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TOPIC: October 2009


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RE: October 2009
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A thin crescent Moon is near to the planet Venus in the morning sky, 16th October, 2009;  -3.9mag Separation=7.0°, PA=51.6°, h=12.9°

venus-2009-10-16-5h59mb.gif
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Position of Jupiters satellites
Image4.gif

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Highlights

Halloween, the word itself, is a contracted corruption of All Hallows Eve. It actually has its origins in the Celtic New Year. The holiday was called Samhain (Sah-ween). The date marked the beginning of winter. The Celts believed that at the time of Samhain, more so than any other time of the year, the ghosts of the dead were able to mingle with the living, because at Samhain the souls of those who had died during the year travelled into the other world. People gathered to sacrifice animals, fruits, and vegetables. They also lit bonfires in honour of the dead, to aid them on their journey. Here are a few deepsky objects to look out for:

In Aquila , "The Ghost of the Moon Nebula"
In Cetus, NGC246 called "The Skull Nebula".
In Bootes (abbreviated "BOO"), you may find The Spider Galaxy, NGC5829 .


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Meteor Showers

There are many minor meteor showers this month...
Orionids produce rates of 5-15/hour with occasional surges in activity that may reach 25 or even 50/hour. The shower's radiant near Betelgeuse is best-placed just before morning twilight begins. Its radiant is R.A. 6hr 20m Dec +16 degrees, which is close to Xi Orionis. They're from Halley's Comet. October 15-29 2003 Maximum Oct. 21.
Draconids have produced two major storms in 1933 and 1946, and several other significant outbursts. Draconids are very slow meteors. The parent body of the meteors is Comet Giacobini-Zinner. October 6-10, Maximum Oct. 9/10
Epsilon Geminids On the 18th, the radiant will be at RA 6h 48m, Dec +27, several degrees north of the star epsilon Gemini, (Mebsuta). These are fast meteors, at about 70 km per second. These meteors might be associated with either Comet Ikeya, C/1964 N1, or Comet Nishikawa-Takamizawa-Tago, C/1987 B1. ZHR rates for this shower are about 2 meteors per hour at maximum. October 10-27 Maximum Oct. 18/19
The Sextanids are active September 9 through October 9. Though, this one is more of a radio/radar shower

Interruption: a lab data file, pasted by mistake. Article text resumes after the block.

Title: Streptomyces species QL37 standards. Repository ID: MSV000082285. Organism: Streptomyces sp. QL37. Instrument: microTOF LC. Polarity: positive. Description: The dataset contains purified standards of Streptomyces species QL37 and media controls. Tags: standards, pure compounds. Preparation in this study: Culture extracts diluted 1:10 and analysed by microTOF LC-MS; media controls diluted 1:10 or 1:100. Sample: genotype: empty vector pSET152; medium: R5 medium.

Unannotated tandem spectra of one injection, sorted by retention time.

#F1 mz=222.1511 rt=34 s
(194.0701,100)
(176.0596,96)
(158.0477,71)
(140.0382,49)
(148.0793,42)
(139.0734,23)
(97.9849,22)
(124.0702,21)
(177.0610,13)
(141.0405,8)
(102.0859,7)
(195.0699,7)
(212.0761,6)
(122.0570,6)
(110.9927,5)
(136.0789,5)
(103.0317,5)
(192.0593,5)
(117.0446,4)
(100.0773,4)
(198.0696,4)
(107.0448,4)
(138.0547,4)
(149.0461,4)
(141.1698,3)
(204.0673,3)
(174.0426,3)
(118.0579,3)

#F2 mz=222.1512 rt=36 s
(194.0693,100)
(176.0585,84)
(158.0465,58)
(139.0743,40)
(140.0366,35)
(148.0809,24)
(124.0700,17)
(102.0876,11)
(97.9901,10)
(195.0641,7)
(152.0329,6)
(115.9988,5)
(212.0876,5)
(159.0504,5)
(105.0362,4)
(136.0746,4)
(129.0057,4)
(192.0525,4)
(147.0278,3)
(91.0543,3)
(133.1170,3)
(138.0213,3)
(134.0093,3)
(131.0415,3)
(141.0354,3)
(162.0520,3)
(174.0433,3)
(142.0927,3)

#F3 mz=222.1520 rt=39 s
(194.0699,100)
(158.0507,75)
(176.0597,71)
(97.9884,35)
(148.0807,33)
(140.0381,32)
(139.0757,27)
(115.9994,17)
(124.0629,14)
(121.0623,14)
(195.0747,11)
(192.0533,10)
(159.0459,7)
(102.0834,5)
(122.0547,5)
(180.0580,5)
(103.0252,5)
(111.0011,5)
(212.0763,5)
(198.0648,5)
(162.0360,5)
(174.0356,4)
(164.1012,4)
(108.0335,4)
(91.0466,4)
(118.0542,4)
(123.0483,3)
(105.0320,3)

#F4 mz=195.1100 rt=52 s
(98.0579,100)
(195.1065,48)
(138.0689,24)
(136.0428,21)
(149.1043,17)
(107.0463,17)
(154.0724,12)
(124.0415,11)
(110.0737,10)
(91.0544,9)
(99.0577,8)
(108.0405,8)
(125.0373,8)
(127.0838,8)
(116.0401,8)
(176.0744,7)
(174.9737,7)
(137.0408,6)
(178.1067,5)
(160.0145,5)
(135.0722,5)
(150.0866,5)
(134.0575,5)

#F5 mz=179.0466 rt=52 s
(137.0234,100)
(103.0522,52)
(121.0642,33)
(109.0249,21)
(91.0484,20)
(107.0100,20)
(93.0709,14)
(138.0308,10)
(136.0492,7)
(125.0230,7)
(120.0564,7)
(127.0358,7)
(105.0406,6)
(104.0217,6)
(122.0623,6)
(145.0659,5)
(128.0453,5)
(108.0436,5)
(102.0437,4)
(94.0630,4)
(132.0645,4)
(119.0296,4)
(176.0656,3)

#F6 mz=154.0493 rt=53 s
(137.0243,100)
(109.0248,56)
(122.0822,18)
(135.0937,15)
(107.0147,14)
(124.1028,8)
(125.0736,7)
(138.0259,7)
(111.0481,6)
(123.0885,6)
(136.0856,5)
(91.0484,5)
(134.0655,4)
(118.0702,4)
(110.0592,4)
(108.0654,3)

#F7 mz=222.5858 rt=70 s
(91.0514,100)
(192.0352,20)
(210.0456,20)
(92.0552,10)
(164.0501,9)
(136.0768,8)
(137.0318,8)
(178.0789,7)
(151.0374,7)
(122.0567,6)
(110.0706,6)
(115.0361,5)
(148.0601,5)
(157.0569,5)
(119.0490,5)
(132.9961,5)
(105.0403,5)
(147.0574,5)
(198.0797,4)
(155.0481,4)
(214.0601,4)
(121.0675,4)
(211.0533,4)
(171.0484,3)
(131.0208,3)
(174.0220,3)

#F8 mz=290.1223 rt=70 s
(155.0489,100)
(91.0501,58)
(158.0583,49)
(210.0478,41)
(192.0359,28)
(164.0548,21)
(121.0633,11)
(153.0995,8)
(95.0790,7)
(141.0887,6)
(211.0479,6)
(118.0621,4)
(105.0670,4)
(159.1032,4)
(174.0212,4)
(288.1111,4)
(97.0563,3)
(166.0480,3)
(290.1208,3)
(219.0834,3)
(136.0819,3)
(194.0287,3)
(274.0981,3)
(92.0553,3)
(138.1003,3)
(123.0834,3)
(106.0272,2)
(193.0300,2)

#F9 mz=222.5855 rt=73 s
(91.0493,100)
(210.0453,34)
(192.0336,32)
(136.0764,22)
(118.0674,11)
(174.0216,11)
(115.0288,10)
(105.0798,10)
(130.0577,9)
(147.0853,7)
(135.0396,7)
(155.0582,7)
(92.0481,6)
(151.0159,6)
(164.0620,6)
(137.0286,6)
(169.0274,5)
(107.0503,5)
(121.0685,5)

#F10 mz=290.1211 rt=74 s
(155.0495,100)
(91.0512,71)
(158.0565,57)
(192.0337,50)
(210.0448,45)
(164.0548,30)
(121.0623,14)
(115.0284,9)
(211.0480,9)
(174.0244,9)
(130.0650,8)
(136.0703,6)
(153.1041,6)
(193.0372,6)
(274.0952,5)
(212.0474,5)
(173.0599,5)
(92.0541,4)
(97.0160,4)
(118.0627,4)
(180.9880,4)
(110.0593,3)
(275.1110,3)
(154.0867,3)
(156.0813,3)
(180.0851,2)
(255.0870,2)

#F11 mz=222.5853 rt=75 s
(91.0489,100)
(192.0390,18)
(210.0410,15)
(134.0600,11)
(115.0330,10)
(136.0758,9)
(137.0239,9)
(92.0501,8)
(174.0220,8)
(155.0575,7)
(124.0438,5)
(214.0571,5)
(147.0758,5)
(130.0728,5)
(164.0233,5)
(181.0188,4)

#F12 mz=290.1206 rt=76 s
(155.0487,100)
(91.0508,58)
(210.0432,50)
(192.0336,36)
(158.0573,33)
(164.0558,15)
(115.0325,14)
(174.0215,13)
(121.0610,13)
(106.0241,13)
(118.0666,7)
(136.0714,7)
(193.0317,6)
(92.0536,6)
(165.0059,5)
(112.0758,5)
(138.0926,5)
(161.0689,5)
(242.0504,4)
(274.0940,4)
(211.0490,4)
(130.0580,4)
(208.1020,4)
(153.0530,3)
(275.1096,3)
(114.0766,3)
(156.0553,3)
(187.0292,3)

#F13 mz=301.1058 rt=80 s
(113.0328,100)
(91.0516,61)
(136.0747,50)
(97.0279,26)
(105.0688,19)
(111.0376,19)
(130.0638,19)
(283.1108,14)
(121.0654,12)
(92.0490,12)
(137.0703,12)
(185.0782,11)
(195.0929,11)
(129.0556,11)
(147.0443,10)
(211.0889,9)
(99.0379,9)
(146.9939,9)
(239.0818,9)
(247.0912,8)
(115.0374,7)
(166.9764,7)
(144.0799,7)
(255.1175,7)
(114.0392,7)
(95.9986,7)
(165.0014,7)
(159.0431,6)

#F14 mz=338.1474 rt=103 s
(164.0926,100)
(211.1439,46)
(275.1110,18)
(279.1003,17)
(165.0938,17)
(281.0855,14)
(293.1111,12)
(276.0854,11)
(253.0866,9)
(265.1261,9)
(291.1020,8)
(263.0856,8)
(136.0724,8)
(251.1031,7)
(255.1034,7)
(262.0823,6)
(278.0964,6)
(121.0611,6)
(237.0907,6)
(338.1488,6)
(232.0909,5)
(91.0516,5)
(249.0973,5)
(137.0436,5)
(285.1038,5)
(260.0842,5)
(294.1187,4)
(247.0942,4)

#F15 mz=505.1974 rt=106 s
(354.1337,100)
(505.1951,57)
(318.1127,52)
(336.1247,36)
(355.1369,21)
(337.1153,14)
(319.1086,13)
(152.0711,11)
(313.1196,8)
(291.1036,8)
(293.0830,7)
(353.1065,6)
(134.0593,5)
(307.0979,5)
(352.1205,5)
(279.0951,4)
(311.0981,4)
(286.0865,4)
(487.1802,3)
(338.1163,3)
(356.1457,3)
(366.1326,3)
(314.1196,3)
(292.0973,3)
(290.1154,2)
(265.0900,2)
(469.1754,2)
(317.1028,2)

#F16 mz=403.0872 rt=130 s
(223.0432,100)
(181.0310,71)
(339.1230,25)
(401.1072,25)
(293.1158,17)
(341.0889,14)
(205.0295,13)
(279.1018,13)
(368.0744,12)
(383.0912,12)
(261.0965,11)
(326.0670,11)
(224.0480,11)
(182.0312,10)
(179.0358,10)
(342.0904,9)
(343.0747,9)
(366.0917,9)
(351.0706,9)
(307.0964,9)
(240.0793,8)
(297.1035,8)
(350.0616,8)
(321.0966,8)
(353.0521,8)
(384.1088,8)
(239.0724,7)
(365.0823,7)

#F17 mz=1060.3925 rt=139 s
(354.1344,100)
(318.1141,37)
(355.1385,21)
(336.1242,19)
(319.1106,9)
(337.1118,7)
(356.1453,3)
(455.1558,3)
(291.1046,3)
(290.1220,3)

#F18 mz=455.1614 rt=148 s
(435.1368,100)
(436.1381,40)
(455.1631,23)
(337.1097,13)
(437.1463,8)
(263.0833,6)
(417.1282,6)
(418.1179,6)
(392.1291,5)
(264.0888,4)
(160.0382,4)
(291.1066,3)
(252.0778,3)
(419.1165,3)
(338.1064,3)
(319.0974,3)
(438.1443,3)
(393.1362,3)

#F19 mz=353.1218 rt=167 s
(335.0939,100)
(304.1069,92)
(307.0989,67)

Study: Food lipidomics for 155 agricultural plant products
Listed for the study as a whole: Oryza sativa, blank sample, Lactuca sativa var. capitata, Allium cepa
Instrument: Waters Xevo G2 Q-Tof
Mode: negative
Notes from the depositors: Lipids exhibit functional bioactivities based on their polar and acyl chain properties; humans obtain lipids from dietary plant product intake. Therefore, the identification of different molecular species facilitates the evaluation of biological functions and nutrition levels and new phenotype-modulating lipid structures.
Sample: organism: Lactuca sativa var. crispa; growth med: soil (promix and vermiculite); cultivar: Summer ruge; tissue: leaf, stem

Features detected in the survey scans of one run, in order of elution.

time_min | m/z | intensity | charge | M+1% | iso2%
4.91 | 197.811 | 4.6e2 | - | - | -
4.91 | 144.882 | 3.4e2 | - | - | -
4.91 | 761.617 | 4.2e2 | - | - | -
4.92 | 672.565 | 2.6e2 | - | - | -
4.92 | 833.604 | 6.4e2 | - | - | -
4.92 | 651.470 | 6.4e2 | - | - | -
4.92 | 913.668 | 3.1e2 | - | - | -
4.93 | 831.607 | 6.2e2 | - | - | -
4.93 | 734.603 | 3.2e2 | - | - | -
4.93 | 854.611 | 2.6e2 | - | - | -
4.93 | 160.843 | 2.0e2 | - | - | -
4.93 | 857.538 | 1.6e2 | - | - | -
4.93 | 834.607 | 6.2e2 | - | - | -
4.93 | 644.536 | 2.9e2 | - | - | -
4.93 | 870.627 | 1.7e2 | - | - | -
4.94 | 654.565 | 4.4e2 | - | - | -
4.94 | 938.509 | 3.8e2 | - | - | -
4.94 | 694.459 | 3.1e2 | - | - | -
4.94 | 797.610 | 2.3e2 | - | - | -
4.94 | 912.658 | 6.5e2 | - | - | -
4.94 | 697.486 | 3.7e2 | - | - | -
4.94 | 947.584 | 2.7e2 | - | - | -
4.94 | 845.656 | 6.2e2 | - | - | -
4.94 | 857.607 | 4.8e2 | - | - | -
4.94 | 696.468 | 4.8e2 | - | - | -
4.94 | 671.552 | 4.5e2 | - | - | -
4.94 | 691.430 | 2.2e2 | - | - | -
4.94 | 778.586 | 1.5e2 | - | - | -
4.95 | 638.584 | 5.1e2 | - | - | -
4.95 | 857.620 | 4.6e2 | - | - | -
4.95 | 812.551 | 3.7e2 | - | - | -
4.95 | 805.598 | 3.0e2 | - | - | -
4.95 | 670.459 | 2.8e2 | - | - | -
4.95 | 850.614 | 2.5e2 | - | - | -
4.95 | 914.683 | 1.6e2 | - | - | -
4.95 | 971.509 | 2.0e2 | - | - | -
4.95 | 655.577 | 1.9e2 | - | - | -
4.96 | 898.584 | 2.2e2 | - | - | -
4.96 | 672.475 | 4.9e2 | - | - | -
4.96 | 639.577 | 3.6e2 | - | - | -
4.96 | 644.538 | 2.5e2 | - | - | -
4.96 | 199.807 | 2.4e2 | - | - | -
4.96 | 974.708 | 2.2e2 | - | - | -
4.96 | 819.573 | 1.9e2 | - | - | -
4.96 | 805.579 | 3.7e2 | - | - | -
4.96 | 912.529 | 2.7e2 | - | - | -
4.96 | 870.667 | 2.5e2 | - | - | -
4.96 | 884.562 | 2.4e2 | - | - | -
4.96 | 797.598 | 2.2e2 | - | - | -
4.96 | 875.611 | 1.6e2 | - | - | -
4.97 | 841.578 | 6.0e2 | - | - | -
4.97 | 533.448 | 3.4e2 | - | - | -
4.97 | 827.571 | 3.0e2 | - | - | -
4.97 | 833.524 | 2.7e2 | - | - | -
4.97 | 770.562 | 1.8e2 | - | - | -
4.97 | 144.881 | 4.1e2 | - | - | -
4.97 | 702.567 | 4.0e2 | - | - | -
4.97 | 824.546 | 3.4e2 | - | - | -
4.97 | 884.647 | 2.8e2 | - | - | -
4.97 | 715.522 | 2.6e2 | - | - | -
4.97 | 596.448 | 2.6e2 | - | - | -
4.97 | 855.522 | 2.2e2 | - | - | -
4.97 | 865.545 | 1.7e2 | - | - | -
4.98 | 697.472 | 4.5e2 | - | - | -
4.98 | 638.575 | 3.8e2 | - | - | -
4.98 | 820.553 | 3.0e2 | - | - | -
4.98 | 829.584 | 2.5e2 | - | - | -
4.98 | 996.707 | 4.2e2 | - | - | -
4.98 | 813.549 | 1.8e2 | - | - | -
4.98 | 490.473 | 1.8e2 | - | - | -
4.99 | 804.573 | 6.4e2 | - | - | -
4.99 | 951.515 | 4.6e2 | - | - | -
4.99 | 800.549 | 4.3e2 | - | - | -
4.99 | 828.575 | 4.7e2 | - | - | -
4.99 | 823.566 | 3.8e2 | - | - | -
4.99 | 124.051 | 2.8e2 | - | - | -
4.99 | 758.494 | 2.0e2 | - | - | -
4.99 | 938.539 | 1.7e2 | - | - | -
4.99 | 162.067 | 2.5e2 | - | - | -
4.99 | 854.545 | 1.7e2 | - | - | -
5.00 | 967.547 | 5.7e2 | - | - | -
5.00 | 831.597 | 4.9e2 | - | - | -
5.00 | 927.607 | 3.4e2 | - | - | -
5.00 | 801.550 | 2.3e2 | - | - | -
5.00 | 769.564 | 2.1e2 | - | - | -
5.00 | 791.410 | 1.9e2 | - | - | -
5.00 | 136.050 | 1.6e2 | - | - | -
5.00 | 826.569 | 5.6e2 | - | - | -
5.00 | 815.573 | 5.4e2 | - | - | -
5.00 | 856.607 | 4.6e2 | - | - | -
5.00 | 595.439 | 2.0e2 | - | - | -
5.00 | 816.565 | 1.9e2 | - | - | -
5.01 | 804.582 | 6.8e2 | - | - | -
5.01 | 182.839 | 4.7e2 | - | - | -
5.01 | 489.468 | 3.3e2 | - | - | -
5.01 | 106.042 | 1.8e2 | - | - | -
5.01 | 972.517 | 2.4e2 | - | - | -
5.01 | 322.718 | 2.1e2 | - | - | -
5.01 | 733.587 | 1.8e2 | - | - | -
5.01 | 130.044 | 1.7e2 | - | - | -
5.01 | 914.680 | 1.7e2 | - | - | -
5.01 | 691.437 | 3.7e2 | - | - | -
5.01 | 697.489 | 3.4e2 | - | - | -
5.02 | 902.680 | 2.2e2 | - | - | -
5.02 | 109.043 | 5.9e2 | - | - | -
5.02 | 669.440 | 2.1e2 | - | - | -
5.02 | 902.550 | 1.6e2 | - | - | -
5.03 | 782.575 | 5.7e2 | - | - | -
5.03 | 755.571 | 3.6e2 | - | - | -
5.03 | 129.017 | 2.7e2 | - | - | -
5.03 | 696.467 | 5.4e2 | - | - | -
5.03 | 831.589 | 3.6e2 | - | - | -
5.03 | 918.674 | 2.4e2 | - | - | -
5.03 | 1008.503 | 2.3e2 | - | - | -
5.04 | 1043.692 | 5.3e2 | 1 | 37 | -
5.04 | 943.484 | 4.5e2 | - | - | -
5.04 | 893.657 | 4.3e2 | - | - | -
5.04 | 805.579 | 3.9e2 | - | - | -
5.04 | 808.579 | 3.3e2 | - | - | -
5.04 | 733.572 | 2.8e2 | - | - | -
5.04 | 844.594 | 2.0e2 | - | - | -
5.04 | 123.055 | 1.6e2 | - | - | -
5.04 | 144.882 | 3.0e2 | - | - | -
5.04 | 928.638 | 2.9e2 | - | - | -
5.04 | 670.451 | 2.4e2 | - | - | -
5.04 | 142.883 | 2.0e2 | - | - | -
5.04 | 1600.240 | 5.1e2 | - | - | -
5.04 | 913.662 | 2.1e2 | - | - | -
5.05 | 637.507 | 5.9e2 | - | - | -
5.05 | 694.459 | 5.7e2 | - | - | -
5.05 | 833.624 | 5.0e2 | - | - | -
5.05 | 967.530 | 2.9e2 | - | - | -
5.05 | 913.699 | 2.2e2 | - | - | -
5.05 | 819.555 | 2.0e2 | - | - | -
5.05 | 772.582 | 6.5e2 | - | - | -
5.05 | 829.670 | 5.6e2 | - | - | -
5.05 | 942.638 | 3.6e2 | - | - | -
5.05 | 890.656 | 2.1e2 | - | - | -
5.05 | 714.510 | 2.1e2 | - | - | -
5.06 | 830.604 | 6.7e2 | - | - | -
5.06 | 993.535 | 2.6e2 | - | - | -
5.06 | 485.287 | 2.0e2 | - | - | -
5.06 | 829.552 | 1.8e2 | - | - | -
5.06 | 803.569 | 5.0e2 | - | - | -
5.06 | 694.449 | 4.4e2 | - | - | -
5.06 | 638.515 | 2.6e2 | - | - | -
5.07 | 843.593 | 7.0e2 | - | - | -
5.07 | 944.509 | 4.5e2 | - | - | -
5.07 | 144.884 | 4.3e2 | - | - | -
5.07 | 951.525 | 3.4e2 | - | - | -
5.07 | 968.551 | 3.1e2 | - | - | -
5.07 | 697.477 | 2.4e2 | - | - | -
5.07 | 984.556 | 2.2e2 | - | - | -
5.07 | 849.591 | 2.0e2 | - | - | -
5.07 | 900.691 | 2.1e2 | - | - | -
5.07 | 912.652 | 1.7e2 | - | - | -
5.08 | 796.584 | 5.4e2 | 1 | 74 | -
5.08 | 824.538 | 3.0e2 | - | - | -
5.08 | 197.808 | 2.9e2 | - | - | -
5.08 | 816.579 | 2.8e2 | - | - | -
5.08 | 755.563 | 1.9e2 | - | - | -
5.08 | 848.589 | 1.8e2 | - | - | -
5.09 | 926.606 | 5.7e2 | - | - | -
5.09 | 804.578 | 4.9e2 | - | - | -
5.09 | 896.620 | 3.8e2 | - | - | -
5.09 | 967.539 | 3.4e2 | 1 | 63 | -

The northern Taurids and southern Taurids start to become active about October 1st, but do not reach maximums until early November. Both have fairly slow meteors, with the northern Taurids velocity at 29 km per second, and the southern at 27 km per second. At maximum in November, both showers will peak at about ZHR rates of 5 meteors per hour. These meteors are part of the Taurid stream which in turn has been associated with Comet Encke.
You can listen to them by tuning to the 67 MHz meteor radar in Roswell, NM.



Shower Activity Period Maximum Radiant Velocity ZHR
DateR.A. Dec. km/s
OrionidsOct 216h20m16°25
SextantidsSept 24-Oct 9Oct 210.5h-8.7°29.8km/s9
Eta CetidsSept 20-Nov 2Oct. 1-538°
October CygnidsSept 22-Oct 11Oct. 4-9
ArietidsSept-OctOct 8/9
Delta Aurigidsfrom Sept 22-OctOct. 6-1564km/s23
DraconidsOctober 6-10Oct. 9/1017.8h78.1°28.7km/s35
Epsilon GeminidsOctober 10-27Oct. 18/196h48m27°66km/s2
Leo Minorids
Northern Piscids3
The SextanidsSept 9-Oct 9
Northern TauridsOct 1 - NovNovember3.2h17.5°29km/s5
Southern TauridsOct 1 - NovNovember27km/s5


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A brilliant Venus in the east will greet early morning walkers, at 6 a.m. as the month begins Thursday. On a line pointing down toward the horizon, Mercury and Saturn stand out, at magnitudes of 0.8 and 1.1, respectively.
This will be the best time to observe Mercury all year, at its greatest elongation west on Oct. 6. Two days later, only .3 degrees separate the innermost planet from Saturn. A 5-inch telescope at 50x will show both planets nicely, but remember - Saturn's ring system now is pretty much edge-on to our line of sight, so you will not spot it without a very large scope.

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The arrival of autumn brings another host of seasonal evening stars that are dominating the eastern sky and each night takes over more and more of our attention as summer's stars slip away into the west.
Autumn's constellations are for the most part faint but hold a bounty of interest no less than a cornucopia of harvest's blessings. Among those stars, you can find the great Andromeda Galaxy with eyes alone (in a dark, moonless sky), and with a small telescope you can track down glorious globular clusters, the star packed haze of the distant Milky Way Band and colourful double stars.
In mid-October, a strong meteor shower  known as the Orionids sends bright streaks across the fall heavens. This year, brilliant planet Jupiter prevails like a champion reigning in the southern sky.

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Autumn has finally arrived, bringing comfortable, mostly cloud-free observing conditions for Arizona star-gazers.
One of the more interesting fall constellations is Capricornus, perhaps the weirdest mythological being ever imagined - part goat, part fish.
The way star charts depict it, though, it looks more like a child's drawing of a boat.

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